Humorous spots put the truth back in used-car buying
The Martin Agency had a tough call developing its new $20 million TV and radio campaign for Carfax.com, an Internet database containing the histories of millions of used cars.
The Web site (www.carfax.com) is designed to help consumers avoid purchasing a four-wheel catastrophe.
"As an advertising person, [the Web site] was a blessing," says copywriter Raymond McKinney. "Everyone we talked to had been ripped off or was terrified of being ripped off."
Unfortunately, that experience cuts both ways.
After initial brainstorming, McKinney and art director Ty Harper showed some straight-ahead concepts to focus groups and came up with lousy results. "People were reminded what a pain in the ass buying a used car can be," says McKinney. "They were turned off or creeped out."
That's when group creative director Hal Tench decided that Carfax's broad appeal dictated another approach.
"If you take wide cuts, people want over the top," he says. "As long as it's connected to something that's relevant, you can't be over the top enough." The Carfax.com spots broke last week.
After dozens of false starts, Harper and McKinney went back to their original idea: "Well, what if a dog was driving and his owner had been on the farm too long all by himself "
The execution of that concept, as directed by Bruce Hurwitt, is hilarious, memorable and intrusive--especially for a startup client.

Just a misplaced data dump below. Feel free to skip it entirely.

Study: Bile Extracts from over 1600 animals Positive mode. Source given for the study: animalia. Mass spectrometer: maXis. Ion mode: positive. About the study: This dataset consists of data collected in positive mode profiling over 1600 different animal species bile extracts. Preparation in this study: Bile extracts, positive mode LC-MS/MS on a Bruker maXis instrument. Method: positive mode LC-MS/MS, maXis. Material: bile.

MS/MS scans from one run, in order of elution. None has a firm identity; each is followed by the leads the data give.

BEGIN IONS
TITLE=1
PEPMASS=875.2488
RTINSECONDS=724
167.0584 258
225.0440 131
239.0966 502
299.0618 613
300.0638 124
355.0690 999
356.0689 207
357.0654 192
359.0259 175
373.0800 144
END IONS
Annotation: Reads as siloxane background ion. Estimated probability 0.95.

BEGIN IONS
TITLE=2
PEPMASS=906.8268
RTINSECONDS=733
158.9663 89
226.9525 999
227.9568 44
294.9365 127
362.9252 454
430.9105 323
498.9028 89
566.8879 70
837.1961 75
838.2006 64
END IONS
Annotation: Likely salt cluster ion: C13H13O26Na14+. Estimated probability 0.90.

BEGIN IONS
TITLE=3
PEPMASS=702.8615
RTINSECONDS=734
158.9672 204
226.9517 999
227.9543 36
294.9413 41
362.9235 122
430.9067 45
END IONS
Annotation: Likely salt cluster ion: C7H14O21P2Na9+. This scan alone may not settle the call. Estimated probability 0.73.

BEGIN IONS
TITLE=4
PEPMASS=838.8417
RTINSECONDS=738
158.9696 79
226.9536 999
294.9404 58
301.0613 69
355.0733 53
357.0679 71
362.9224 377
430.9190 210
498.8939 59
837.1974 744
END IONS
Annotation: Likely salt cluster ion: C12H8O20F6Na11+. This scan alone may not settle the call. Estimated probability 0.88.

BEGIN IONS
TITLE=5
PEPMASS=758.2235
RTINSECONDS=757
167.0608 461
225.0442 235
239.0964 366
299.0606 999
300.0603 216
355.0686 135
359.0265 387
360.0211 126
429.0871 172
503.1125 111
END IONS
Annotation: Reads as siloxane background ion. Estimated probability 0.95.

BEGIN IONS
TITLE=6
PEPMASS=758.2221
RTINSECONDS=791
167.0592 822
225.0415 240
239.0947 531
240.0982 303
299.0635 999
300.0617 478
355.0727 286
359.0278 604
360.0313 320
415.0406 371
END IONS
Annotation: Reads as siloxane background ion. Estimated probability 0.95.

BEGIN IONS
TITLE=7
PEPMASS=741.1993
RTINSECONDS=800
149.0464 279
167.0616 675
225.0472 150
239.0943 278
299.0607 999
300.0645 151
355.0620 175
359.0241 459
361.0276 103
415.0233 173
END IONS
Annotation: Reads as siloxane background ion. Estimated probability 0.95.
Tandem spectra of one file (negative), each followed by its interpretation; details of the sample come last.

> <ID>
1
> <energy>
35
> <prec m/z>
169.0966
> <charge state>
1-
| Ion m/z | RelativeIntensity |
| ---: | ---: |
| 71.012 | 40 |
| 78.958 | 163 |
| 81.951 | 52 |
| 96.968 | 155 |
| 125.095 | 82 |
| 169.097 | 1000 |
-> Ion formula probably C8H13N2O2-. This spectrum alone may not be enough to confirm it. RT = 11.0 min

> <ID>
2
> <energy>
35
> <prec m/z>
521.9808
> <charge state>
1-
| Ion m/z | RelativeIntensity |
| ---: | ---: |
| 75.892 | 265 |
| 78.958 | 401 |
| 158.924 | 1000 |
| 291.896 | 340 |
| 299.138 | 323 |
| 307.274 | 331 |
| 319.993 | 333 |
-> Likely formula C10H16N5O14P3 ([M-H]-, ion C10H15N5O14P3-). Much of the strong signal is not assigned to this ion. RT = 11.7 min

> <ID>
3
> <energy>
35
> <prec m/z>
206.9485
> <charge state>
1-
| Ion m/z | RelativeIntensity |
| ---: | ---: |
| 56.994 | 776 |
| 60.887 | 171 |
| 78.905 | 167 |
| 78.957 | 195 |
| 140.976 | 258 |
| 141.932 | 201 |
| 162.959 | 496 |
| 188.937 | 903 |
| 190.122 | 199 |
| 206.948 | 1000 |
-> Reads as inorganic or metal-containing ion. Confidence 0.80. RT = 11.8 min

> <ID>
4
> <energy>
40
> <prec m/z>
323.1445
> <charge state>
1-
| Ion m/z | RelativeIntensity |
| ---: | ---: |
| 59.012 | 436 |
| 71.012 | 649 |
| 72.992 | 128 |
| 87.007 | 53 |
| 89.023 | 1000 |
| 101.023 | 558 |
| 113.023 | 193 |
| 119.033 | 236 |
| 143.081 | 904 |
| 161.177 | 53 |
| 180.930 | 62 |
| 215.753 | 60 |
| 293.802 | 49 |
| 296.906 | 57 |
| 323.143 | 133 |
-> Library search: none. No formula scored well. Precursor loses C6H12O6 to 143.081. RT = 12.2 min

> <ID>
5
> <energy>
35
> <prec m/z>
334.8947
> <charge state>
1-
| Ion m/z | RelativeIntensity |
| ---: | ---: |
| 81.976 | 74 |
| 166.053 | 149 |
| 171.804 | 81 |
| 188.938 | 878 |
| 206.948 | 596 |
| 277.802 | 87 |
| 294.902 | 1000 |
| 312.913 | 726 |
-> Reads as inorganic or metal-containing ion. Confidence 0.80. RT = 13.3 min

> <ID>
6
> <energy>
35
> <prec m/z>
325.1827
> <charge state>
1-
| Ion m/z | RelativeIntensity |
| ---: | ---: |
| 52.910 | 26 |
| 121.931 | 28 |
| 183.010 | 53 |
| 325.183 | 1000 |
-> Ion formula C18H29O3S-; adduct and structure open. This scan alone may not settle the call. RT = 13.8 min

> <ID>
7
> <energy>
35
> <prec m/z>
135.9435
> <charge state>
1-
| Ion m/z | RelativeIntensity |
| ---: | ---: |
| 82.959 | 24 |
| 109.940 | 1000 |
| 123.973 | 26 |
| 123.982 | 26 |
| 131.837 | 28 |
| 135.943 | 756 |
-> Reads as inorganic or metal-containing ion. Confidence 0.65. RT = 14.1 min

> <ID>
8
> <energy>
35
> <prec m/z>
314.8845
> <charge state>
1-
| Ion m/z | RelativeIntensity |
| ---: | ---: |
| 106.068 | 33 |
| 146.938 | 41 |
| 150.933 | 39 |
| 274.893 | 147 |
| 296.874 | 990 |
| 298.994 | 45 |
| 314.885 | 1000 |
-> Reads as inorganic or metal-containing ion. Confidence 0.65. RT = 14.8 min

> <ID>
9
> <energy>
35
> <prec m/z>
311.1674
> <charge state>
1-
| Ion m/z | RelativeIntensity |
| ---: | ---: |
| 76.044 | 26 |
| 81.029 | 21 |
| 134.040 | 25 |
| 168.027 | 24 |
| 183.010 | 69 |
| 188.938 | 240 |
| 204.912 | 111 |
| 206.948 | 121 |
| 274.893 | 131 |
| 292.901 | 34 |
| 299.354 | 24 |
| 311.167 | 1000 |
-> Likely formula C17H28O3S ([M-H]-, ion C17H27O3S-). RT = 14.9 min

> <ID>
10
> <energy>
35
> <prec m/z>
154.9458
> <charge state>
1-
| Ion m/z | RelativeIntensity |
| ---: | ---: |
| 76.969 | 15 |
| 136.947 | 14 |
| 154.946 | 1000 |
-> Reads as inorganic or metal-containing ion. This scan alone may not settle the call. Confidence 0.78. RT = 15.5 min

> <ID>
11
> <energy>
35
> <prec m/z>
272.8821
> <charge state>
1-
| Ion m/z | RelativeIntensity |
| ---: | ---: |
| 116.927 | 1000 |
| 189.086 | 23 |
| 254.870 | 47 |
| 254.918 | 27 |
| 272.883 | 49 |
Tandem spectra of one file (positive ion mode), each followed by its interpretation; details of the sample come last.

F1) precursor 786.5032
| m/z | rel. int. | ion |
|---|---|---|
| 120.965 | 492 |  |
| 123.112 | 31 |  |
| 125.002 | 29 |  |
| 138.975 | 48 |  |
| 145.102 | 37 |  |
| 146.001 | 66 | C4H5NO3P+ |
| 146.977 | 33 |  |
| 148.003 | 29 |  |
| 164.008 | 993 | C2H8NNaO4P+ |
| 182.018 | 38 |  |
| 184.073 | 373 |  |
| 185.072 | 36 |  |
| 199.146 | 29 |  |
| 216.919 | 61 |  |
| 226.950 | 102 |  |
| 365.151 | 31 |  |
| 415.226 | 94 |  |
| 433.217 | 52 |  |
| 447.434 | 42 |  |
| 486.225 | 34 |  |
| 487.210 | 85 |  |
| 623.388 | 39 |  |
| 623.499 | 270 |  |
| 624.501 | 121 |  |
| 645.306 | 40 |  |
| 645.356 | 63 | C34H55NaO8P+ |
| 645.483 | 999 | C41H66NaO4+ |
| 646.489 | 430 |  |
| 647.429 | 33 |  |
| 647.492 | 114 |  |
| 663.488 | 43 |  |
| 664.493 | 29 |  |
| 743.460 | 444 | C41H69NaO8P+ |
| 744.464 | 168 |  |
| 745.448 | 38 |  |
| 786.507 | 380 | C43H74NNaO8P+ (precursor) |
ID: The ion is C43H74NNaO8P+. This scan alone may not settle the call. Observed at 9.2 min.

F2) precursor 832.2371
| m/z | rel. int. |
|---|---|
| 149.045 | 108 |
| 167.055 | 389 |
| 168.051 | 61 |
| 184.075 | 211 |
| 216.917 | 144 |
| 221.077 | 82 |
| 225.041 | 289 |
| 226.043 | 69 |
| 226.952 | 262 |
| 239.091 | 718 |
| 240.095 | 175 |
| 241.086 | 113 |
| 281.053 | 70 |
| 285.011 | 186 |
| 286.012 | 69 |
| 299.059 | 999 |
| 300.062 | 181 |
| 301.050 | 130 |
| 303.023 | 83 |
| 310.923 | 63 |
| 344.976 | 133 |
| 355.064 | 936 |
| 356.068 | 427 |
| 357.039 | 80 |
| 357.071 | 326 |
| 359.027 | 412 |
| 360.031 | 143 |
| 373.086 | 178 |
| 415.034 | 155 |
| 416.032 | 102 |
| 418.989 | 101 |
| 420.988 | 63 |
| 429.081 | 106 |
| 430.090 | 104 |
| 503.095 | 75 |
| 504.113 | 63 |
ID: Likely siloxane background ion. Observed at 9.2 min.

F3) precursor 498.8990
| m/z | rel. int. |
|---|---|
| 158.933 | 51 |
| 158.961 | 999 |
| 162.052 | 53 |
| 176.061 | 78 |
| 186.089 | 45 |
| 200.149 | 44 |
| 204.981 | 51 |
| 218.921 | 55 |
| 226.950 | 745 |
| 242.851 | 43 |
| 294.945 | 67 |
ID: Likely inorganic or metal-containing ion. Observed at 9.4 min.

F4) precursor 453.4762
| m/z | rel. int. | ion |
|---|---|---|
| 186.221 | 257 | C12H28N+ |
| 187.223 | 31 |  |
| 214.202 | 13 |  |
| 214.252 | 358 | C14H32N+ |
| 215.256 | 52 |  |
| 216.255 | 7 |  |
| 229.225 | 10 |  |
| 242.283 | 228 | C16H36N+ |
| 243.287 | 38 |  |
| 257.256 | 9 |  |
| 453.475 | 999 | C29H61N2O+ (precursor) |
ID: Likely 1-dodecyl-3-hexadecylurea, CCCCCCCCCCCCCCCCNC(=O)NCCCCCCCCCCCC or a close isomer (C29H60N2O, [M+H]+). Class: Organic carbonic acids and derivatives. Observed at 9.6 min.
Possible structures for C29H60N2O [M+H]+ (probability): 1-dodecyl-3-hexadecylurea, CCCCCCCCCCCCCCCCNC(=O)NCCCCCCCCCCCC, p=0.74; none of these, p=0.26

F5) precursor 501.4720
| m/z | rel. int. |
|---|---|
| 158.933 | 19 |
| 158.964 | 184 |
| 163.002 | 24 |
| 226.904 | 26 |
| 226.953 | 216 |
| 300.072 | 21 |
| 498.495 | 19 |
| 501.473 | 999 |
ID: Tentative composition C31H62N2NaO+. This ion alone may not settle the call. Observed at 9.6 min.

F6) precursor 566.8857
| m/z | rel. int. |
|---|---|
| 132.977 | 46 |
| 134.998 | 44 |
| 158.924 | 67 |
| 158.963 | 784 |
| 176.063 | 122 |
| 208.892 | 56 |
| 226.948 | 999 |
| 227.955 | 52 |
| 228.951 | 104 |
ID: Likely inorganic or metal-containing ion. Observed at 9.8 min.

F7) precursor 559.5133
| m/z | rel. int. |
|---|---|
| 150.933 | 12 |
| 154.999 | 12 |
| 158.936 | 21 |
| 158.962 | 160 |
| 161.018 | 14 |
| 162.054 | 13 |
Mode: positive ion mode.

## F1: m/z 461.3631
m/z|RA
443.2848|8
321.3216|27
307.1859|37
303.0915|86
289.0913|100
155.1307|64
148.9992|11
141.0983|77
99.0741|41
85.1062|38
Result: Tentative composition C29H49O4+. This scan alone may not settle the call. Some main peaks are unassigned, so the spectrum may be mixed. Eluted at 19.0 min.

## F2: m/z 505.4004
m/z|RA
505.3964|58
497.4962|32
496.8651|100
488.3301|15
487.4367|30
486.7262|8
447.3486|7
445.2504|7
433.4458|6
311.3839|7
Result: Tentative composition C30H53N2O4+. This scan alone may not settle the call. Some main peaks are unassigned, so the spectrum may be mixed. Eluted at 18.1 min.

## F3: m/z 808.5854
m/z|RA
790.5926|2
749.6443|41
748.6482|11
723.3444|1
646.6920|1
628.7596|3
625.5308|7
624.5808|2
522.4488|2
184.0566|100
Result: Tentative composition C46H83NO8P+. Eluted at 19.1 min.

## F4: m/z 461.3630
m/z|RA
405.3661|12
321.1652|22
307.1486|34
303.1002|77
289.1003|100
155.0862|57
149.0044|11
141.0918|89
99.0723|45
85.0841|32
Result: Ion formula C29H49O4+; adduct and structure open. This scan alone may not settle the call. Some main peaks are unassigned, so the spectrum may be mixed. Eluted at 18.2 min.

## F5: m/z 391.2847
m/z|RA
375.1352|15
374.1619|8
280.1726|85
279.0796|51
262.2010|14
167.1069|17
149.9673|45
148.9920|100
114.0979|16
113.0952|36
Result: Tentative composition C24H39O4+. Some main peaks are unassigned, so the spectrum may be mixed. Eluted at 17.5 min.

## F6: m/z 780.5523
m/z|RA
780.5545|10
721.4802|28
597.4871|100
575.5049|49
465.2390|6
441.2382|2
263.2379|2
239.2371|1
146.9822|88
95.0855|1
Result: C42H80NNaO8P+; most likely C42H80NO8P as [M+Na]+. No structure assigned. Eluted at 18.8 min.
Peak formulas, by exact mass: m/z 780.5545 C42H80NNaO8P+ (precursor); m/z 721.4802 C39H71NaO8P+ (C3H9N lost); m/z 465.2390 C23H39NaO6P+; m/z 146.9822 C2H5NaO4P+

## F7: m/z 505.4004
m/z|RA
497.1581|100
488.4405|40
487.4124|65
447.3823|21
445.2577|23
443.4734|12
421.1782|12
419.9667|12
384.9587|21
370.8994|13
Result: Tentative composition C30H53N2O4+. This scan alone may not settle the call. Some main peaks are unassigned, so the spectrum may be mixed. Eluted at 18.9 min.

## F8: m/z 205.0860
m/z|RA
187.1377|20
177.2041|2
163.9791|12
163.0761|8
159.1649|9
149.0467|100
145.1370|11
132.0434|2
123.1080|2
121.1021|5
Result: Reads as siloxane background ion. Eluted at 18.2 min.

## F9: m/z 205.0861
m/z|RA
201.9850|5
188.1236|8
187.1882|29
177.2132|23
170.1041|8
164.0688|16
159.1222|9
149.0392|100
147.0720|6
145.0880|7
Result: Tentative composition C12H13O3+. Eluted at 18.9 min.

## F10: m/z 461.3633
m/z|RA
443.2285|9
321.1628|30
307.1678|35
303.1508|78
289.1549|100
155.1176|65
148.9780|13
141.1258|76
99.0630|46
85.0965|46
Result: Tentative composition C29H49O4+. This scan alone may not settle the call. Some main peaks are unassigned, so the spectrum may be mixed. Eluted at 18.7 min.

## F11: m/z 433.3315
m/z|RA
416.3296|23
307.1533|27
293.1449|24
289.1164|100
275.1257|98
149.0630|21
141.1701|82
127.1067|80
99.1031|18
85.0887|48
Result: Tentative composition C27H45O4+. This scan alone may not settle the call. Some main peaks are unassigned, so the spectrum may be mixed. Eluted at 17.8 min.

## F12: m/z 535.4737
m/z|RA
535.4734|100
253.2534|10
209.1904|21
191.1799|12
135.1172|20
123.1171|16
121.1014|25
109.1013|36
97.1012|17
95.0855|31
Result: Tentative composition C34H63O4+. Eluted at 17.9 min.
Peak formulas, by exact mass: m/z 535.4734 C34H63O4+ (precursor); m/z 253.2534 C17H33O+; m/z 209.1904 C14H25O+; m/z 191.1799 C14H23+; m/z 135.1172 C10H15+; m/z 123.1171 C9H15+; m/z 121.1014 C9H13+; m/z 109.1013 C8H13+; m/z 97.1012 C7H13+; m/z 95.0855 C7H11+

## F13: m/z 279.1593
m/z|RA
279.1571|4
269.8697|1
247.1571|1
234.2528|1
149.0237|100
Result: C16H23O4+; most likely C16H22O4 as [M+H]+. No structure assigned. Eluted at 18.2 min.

A second spot, in which a grim-faced granny demolishes her sedan as she tries to back out of a garage, is effective but as subtle as a jackhammer. The third, an over-the-top takeoff on the old turning-back-the-odometer scam, suggests a Lexus commercial directed by Leslie Nielsen.
After each ad, a voiceover says: "People do strange things to cars. That why there's Carfax. We give you the real history of used cars."
Creating the spots for the Fairfax, Va.-based client, a subsidiary of automotive market research
company R.L. Polk, generated some interesting challenges. Neither McKinney nor Harper had much on-the-ground production experience.
They soon discovered that an actor--any actor-- can be flighty. In "Dog," the "motivation" that drives the pickup-driving hound and its cringing master off the road and into a pond is a phalanx of ducks.
"The problem was that after you chase [the ducks] two or three times, they know you're not gonna kill them," says Harper. "And then they refused to cooperate. They just stood around."
On the other hand, not having to define and differentiate a parity product from dozens of competitors drove the humans to flights of fancy.
In "Backwards," a shrieking driver travels in reverse down a twisting country road in an attempt to turn back his car's odometer. "Let's have him drive through some sheep," director Hurwitt decided after reviewing the boards. Sure enough, some impactful stunt sheep were located.
"We had all these animals, ad libs, wrecked cars and backwards driving," Harper says. "It was like we were 14 years old again.
"Once the client bought the idea of a dog driving, we were home free," grins Harper. K
The Martin Agency
Group Creative Director